Why I liked him best is that he had such love of the bass as an instrument and was able to pass that love and respect for the instrument to me. Plus he had such depth of knowledge of who the great bass players are and were, both electric and double bassists.

    He knows theory, but also knows how to create bass lines. Guitarists who double as bass teachers don't seem to have that tremendous appreciation of the instrument and don't really know exactly how best to approach a bassline. I'm not saying all such teachers fail in the area, but I'm saying if you could ever find a teacher like mine, you will see the difference in attitude and learn much more quickly.

    Unfortunately for me, I left the country and can no longer take classes with this inspiring teacher. I've tried a couple teachers here, but he was so good, the others pale in comparison. I wish every bass player looking for a teacher could find one like the one I have described.
  12. Yeah - isn't it funny how small their feet are too? :)
  13. melvin


    Apr 28, 2001
    my first bass teacher was a guitarist. he was so awsome at guitar and then he was always saying "guitarist make crappy bassist" and then he would play some amazing bass riff. hes probably still better than me and i had to stop taking bass lessons since no one in town can teach me anymore (well the ones that teach)
  14. td1368


    Jan 9, 2001
    Melvin, when you say no one in town can teach you anymore do you mean you learned alot or
    did you reach a level where you could no longer learn anymore from the guitar teacher?
    Just curious.
  15. air_leech


    Sep 1, 2000
    I actually learned with a guy who was both a bass player and a guitar player (he also played at the timeas a guitarist in a Fusion band which was very well known around here and took part in the Red Sea Jazz fest every summer).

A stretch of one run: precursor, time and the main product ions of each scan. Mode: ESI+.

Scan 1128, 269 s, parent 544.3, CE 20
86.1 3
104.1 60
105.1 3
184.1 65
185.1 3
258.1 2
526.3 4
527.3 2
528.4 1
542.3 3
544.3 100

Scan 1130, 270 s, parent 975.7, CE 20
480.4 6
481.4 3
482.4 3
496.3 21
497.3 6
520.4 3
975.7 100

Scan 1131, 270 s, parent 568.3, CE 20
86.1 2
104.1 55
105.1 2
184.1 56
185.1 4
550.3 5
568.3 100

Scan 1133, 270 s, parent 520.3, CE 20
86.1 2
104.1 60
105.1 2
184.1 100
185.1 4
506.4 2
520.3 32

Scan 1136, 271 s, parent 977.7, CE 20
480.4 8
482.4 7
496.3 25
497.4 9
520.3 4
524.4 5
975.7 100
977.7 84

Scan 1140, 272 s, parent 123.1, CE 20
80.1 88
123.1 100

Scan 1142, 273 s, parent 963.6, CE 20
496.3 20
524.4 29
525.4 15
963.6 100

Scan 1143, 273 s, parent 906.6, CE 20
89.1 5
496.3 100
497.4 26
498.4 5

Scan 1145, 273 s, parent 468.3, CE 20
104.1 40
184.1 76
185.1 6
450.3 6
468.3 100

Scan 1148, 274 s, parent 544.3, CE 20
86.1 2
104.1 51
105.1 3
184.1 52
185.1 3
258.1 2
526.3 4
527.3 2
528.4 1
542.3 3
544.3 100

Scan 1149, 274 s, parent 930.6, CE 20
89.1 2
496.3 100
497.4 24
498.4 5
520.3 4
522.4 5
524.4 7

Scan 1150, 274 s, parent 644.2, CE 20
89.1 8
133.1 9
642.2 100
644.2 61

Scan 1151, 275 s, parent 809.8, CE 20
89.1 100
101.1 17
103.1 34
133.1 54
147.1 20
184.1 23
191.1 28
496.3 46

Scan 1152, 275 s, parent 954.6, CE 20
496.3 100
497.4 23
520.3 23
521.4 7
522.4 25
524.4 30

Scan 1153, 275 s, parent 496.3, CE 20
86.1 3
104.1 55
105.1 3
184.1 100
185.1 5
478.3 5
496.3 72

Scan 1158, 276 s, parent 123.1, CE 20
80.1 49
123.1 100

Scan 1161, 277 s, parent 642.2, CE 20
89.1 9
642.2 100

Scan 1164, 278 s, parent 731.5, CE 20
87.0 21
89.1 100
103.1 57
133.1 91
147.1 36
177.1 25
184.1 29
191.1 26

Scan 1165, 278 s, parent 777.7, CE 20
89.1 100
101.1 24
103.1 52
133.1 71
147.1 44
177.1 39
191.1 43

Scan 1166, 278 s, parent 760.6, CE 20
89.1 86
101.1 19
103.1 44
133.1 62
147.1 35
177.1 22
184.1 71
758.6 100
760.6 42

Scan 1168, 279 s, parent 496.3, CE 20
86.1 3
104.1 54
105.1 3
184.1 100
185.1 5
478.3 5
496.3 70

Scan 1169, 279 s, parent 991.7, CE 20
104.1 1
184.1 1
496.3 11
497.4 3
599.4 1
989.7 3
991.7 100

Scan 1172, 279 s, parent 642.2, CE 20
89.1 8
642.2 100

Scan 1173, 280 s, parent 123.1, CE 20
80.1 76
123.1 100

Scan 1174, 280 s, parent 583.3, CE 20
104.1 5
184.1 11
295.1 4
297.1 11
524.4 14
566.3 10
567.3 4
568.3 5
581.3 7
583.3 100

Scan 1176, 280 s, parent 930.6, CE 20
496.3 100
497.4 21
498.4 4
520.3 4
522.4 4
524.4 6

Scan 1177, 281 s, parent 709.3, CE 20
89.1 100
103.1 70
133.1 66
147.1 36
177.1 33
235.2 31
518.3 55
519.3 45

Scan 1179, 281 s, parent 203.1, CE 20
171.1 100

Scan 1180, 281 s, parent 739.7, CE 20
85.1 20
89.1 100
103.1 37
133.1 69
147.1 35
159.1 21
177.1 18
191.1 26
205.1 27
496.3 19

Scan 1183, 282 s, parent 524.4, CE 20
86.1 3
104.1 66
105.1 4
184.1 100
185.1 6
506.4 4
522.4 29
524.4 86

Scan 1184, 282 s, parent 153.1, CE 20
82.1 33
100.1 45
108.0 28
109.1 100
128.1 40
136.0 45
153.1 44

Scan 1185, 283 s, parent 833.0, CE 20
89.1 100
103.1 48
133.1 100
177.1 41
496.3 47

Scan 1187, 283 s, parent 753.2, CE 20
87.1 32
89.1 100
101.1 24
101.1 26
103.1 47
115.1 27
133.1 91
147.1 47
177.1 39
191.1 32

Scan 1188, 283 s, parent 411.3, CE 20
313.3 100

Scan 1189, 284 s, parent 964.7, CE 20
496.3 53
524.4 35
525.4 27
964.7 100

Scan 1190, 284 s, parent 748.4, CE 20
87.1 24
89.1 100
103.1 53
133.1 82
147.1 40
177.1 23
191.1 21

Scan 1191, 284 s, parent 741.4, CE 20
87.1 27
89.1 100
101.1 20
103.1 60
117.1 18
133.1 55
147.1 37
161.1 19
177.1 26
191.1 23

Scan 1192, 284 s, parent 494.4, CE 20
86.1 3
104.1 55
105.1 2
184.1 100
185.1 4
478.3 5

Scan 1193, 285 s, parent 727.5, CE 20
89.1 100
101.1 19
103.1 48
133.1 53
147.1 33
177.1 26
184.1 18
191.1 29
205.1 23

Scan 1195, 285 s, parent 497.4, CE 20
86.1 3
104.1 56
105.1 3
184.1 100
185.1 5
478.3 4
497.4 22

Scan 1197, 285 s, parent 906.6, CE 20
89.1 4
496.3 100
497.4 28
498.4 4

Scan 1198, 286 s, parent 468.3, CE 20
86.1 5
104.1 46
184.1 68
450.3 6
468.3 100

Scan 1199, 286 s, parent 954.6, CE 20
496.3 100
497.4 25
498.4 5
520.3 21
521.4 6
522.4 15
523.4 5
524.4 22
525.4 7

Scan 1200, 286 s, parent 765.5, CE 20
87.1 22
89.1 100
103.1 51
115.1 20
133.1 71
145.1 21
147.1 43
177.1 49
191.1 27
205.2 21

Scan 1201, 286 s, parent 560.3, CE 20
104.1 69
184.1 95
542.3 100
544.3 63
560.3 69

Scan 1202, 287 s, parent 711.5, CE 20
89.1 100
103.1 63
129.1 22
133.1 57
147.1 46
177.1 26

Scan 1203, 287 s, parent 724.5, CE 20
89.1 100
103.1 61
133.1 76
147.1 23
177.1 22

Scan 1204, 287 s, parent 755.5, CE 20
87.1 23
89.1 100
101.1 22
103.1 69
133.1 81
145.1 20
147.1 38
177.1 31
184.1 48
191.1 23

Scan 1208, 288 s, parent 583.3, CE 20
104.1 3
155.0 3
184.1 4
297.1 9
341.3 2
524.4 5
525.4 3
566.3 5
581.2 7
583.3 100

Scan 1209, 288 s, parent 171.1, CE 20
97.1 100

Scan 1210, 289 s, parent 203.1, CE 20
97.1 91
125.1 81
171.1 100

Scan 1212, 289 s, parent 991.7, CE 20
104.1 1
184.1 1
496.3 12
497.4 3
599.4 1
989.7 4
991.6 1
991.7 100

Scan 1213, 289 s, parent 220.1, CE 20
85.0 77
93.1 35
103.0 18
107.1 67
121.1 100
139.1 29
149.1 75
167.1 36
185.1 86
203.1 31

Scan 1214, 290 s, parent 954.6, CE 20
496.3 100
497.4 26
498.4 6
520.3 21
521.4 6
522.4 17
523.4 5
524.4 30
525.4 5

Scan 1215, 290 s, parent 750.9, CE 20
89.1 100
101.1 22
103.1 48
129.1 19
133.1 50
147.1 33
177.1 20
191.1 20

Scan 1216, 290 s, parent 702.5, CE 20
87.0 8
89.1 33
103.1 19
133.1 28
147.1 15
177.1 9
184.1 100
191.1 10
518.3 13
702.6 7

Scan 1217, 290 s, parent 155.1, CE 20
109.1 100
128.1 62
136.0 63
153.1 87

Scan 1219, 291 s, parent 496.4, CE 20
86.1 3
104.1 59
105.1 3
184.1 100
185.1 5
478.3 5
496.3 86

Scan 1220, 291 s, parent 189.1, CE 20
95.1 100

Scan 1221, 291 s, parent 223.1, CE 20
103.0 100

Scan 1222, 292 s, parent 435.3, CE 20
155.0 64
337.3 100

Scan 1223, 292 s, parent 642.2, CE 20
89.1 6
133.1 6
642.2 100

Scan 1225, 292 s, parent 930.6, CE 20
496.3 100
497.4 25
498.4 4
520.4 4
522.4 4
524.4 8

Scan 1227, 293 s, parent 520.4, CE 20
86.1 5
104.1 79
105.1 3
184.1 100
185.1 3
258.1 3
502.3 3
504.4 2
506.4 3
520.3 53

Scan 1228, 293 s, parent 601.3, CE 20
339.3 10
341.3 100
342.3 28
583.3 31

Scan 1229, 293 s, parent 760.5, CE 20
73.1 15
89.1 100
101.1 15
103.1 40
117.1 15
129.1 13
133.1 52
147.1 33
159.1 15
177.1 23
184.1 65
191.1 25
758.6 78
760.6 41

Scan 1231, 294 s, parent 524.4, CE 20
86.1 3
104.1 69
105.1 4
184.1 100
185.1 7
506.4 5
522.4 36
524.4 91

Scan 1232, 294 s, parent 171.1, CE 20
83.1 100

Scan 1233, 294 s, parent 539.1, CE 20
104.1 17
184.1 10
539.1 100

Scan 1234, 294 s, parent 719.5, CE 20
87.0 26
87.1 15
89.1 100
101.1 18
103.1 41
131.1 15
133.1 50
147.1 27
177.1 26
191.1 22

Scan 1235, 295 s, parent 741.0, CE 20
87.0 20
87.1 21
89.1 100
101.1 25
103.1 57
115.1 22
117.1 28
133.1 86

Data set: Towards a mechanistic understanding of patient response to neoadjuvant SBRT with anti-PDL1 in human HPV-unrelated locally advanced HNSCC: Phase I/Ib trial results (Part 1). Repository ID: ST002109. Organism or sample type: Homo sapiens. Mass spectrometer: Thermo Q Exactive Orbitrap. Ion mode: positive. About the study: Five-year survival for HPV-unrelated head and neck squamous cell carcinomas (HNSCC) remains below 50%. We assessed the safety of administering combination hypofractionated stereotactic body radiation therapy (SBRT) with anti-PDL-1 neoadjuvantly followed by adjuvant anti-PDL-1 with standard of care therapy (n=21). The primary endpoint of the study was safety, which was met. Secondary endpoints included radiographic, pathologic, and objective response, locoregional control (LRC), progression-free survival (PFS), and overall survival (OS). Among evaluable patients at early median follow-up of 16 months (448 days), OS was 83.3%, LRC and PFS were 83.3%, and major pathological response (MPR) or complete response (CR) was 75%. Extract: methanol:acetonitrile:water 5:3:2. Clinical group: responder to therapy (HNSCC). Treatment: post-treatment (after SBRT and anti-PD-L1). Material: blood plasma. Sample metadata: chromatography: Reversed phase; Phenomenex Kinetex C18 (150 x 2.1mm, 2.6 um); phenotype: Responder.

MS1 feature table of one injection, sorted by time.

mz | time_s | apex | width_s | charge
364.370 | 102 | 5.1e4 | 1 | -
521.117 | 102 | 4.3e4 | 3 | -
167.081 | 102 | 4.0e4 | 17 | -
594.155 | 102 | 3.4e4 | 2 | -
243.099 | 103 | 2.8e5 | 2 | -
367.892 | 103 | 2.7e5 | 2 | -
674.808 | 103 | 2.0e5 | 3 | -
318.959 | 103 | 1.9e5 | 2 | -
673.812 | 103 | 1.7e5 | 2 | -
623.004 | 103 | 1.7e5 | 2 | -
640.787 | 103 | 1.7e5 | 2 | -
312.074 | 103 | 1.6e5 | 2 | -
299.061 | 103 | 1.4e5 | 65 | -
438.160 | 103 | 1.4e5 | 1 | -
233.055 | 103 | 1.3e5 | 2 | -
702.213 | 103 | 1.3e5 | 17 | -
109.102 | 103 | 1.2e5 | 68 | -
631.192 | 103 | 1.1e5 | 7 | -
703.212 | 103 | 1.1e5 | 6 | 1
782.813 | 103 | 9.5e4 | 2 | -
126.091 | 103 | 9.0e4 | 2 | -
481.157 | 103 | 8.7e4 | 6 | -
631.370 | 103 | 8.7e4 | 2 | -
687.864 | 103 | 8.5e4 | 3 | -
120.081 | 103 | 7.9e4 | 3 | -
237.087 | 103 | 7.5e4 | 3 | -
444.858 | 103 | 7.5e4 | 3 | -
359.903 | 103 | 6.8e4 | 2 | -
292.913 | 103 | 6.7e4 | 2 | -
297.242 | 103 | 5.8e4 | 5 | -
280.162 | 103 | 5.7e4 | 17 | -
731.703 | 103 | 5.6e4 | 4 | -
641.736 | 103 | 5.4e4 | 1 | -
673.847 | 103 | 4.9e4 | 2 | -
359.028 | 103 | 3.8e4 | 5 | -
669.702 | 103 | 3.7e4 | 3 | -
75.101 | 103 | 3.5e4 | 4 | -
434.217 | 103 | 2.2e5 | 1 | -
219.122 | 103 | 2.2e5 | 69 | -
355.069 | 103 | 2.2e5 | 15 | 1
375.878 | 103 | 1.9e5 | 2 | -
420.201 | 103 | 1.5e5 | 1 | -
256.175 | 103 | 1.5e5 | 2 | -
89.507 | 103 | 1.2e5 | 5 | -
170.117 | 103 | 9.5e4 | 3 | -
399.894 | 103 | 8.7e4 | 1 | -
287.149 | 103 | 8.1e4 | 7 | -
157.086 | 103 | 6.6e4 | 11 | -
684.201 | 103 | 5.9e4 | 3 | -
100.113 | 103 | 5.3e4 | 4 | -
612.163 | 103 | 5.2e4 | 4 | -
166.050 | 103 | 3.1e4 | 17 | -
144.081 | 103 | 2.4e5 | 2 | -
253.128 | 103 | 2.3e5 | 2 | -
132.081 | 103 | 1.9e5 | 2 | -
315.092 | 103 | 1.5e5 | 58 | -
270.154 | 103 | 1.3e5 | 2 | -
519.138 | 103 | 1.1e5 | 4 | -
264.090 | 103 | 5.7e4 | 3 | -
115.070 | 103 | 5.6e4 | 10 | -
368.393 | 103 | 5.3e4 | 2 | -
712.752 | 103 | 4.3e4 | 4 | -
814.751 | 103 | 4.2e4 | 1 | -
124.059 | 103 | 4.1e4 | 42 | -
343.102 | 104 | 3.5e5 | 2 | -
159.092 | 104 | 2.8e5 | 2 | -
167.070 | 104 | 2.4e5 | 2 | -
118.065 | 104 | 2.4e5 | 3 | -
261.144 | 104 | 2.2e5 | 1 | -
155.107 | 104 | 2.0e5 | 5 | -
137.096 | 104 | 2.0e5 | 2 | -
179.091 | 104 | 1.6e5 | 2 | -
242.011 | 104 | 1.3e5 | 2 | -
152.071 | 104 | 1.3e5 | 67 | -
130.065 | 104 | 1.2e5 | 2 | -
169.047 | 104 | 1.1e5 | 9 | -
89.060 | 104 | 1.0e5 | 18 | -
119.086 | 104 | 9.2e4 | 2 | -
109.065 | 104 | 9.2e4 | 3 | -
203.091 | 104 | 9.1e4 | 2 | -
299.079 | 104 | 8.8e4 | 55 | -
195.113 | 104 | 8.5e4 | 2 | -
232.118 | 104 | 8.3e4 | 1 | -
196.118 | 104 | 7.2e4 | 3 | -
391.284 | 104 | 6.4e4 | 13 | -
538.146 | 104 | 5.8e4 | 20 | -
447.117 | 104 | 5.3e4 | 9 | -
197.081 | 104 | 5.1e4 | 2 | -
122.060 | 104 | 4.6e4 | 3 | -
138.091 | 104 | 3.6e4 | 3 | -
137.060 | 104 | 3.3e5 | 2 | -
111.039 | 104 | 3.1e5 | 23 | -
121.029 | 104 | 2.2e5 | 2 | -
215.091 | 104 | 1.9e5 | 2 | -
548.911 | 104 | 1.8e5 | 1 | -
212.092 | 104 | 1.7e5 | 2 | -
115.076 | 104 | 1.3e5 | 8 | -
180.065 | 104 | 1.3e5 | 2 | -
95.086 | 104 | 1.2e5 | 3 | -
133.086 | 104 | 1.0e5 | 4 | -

to my surpprise and although my initial doubts, this guy was amazing at both bass and guitar equally.
    and I can say it was great learning from him, he could play the guitar solos and riffs over my bass playing which a bass-only teacher cannot, he also would make proggramed drums and keyboards with his sequencer to go along.

    now, I also have this friend who plays jazz guitar, he is taking lessons from a pianist not to improve his theory but rather on how to play with emotions and how to use his theoretical and technical knowledge and employ it in the context of the music he plays.
  16. melvin


    Apr 28, 2001
    well i shouldve metioned this earlier. the first guitarist had put out a cd and was then offered to be like a producer or something like that in california so i could no longer take lessons from him. then the next teacher taught me some crazy stuff that is completely guitar oriented (like the kind of tapping in guitar solos) and then he helped me with harder stuff (primus, the metalica bass solo) but then he just didnt know what to teach me so i decided to stop. i wish i wouldve kept getting lessons from him so i could have learned more guitar oriented things. but he is also moving now.